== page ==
Stressors and Information-Seeking by Dialysis and Transplant Patients During COVID-19, Reported on a Telephone Hotline: A Mixed-Methods Study

Yaquelin A. Arevalo Iraheta, Ariana L. Murillo, Erica W. Ho, Shailesh M. Advani, La Shara Davis, Amanda Faye Lipsey, Mindy Kim, Amy D. Waterman

Research output: Contribution to journalArticlepeer-review


Rationale & Objective: In early 2020, we activated a telephone hotline, the coronavirus disease 2019 (COVID-19) Kidney or Transplant Listening and Resource Center, to learn more about the impact of the COVID-19 pandemic on the stress and information-seeking behaviors of dialysis and transplant patients. Study Design: A mixed-methods study including semi-structured, qualitative interviews probing about emotional, health, and financial challenges experienced and quantitative surveys assessing depression and anxiety levels and information-seeking behaviors. Setting & Participants: 99 participants (28 dialysis patients; 71 transplant patients), varying by race and ethnicity (Hispanic, 25.3%; White, 23.2%; Asian, 24.2%; Black, 24.2%), shared their COVID-19 pandemic experiences and information-seeking behaviors by telephone. Interviews and surveys were conducted from June 17, 2020, to November 24, 2020. Analytical Approach: Qualitative themes were identified using thematic analysis. Frequencies were calculated to assess levels of depression and anxiety using the Patient Health Questionnaire for Depression and Anxiety and types of information-seeking behaviors. Results: 7 themes and 16 subthemes emerged. Themes of commonly reported stressors include postponing medical visits; decreased accessibility of getting medication; difficulty in receiving up-to-date, patient-focused health information and dialysis supplies; and delays in medical appointments. Other stressors include losses of health insurance and income, and increased vigilance in behaviors to avoid contracting COVID-19. 15 participants had moderate to severe anxiety and depression symptoms and reported more frequent and severe panic attacks after the COVID-19 pandemic. Participants sought emotional support from family, friends, and faith communities. They also commonly obtained information from news media and reported needing more transplant-specific updates about COVID-19, and frequent communication from their kidney and transplant specialists. Limitations: This convenience sample of individuals willing to share their experiences through a telephone hotline may not generalize to all dialysis and transplant patients; stressors related to the COVID-19 pandemic for these patients continue to change. Conclusions: As the impact of the pandemic continues, needs-based interventions tailored for the kidney and transplant community, including access to mental health resources, education, and support for care transitions, should continue.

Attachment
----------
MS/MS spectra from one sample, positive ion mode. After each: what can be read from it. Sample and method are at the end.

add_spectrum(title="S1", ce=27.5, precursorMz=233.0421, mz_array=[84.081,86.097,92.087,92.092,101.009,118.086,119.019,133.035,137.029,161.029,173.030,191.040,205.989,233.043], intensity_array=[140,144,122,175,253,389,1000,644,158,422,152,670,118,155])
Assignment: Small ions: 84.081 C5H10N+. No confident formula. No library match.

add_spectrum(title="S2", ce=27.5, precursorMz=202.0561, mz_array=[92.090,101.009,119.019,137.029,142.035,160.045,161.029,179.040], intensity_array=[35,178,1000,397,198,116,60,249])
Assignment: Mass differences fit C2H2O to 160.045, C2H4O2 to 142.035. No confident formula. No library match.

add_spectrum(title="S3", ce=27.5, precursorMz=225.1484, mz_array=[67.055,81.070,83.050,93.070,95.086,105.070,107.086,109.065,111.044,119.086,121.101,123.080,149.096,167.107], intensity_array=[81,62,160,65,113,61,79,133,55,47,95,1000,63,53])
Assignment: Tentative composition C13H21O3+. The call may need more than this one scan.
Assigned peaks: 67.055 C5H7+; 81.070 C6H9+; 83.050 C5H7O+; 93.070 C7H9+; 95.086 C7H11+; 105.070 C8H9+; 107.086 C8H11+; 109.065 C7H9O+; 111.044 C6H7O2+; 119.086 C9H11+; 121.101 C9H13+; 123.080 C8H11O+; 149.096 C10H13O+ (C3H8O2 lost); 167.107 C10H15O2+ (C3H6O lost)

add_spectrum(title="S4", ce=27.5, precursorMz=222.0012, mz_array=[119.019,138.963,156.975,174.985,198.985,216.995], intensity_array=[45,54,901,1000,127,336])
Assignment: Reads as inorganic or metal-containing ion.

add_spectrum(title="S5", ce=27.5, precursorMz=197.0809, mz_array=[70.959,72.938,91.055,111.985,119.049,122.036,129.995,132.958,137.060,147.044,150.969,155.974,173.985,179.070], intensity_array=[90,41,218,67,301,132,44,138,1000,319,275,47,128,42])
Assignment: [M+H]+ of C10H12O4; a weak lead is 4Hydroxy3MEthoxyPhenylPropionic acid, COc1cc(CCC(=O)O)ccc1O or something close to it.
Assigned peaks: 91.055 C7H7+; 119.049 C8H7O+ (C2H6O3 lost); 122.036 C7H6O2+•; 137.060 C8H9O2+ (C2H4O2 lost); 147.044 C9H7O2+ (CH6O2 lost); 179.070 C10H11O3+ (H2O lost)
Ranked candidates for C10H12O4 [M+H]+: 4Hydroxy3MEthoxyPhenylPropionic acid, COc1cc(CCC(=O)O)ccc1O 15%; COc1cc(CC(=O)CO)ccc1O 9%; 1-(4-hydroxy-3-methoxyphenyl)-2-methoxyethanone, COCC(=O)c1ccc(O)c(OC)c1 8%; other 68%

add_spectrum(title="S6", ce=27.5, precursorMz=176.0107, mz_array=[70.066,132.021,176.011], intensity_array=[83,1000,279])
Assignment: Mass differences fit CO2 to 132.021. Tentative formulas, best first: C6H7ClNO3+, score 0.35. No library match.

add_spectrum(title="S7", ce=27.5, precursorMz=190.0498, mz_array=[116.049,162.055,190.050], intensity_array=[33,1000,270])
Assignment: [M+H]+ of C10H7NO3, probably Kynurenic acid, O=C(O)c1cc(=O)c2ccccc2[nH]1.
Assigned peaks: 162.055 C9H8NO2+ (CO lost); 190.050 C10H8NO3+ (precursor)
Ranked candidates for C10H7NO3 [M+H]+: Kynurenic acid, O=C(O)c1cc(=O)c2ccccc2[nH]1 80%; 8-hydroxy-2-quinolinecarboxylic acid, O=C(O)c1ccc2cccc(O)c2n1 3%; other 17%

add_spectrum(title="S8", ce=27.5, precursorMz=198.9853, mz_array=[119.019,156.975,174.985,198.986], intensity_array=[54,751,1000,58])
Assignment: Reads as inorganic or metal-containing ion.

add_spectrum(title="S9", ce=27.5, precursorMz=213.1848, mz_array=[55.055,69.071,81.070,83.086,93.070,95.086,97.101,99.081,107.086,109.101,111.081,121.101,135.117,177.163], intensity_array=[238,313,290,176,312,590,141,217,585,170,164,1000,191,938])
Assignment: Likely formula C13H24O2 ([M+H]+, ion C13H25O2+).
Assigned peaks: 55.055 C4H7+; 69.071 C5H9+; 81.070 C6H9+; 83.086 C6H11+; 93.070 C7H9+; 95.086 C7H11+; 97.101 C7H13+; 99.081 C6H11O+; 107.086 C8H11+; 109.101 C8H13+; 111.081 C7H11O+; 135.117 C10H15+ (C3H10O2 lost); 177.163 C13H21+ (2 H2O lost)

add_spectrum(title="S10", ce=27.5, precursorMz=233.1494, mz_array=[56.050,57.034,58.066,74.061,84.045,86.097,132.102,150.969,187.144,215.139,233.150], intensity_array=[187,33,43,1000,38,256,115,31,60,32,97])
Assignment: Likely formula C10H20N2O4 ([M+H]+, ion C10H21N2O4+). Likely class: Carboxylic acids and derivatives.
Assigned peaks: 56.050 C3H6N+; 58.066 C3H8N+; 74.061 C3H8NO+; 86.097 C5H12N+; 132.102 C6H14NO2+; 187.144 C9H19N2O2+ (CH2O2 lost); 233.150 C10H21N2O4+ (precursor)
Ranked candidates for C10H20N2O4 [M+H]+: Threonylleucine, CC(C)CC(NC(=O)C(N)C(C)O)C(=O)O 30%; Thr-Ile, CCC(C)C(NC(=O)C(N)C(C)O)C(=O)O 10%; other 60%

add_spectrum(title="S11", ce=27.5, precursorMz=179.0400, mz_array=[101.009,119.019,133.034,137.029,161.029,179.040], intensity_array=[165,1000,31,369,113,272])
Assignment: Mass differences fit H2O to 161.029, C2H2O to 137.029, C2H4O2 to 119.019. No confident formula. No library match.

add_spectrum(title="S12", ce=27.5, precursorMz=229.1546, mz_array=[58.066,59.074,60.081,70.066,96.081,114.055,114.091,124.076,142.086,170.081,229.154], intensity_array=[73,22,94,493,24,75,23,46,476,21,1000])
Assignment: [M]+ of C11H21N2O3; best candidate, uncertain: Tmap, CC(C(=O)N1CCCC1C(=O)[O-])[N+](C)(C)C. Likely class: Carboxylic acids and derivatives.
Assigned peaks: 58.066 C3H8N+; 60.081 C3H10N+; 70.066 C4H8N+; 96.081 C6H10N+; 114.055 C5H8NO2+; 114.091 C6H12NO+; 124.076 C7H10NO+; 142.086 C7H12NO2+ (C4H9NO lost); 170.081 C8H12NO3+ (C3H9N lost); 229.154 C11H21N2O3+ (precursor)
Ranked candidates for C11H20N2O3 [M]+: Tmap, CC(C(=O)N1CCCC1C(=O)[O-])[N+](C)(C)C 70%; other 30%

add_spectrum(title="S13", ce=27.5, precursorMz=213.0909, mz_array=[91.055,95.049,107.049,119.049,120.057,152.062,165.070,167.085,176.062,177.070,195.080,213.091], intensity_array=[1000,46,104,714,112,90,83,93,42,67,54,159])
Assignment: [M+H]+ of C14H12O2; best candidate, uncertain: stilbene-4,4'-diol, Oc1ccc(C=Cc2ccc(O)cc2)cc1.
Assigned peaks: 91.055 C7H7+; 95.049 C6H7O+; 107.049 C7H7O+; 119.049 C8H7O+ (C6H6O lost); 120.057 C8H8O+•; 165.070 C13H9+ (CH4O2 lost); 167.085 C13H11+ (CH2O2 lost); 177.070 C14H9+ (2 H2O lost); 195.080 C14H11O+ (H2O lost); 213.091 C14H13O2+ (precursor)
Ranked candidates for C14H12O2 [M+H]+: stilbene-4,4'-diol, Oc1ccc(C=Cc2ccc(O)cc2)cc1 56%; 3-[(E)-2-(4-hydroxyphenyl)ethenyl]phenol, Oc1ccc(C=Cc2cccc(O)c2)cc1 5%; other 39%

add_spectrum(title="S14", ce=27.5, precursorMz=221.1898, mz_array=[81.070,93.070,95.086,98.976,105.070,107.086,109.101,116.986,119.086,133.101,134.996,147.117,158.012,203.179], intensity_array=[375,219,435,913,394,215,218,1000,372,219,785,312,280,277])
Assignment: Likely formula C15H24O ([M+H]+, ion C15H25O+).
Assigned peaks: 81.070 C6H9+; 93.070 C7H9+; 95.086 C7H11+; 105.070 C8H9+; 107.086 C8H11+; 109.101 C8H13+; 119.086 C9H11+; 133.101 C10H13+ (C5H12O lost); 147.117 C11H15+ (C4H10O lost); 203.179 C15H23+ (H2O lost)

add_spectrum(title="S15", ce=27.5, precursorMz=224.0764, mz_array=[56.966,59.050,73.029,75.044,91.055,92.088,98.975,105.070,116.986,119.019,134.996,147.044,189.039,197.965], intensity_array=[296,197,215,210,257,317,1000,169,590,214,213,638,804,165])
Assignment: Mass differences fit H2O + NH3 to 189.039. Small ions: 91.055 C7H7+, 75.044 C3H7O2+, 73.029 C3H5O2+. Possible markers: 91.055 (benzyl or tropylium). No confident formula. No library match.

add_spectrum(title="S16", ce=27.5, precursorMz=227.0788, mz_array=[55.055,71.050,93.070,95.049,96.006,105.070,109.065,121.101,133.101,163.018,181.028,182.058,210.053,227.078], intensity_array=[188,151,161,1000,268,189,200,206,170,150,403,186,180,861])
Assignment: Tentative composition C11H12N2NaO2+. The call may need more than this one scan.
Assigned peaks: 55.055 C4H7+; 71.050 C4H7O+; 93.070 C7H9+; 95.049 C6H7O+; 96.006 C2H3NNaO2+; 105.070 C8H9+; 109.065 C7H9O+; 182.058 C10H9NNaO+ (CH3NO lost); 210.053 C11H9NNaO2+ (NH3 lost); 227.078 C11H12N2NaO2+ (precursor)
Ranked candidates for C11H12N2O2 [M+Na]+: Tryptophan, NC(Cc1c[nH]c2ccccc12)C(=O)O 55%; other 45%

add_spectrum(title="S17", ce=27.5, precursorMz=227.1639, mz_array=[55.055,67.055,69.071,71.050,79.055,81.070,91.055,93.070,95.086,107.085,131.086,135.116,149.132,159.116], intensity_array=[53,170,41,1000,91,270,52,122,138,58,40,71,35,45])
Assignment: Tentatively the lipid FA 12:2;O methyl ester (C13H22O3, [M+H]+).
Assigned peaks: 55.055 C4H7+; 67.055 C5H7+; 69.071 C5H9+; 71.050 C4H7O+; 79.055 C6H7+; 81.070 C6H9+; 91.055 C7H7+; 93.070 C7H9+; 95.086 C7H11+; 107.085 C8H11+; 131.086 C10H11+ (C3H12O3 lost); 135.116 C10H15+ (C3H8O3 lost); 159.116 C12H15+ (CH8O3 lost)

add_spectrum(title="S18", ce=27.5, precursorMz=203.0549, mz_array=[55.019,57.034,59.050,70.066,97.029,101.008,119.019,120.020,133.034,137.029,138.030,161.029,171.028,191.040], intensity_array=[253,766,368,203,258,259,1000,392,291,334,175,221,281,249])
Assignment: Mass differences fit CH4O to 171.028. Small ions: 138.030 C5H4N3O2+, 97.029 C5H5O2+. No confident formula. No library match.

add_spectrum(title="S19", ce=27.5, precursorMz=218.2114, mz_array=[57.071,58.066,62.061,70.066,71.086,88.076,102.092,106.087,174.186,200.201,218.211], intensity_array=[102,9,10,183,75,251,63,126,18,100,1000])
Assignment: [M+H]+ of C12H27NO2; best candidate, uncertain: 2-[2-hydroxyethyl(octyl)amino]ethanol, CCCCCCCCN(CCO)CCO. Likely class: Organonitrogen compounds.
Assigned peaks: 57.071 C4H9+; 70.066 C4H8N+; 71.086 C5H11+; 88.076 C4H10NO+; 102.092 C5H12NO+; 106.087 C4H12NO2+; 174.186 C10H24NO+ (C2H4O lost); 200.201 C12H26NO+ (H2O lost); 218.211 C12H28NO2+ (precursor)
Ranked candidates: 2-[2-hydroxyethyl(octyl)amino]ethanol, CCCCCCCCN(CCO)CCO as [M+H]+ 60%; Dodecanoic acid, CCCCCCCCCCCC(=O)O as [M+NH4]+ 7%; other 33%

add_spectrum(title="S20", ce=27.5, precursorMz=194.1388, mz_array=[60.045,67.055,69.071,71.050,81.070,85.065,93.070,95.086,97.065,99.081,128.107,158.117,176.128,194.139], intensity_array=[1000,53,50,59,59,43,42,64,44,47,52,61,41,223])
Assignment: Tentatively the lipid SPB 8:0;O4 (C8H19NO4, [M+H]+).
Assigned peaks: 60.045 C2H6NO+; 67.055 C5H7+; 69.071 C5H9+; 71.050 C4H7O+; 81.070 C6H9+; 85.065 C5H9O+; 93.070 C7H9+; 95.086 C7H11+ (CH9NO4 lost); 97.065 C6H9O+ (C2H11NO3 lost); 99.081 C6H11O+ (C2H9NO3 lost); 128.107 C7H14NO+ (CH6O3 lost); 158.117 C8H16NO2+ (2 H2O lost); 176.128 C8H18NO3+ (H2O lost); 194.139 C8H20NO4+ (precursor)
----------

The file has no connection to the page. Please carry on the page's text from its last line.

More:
Original languageEnglish (US)
Article number100479
JournalKidney Medicine
Issue number7
StatePublished - Jul 2022


  • COVID-19
  • PHQ-4
  • coronavirus pandemic
  • dialysis patients
  • mixed-methods
  • qualitative
  • quantitative
  • semi-structured interview
  • telephone hotline
  • transplant patients

ASJC Scopus subject areas

  • Internal Medicine
  • Nephrology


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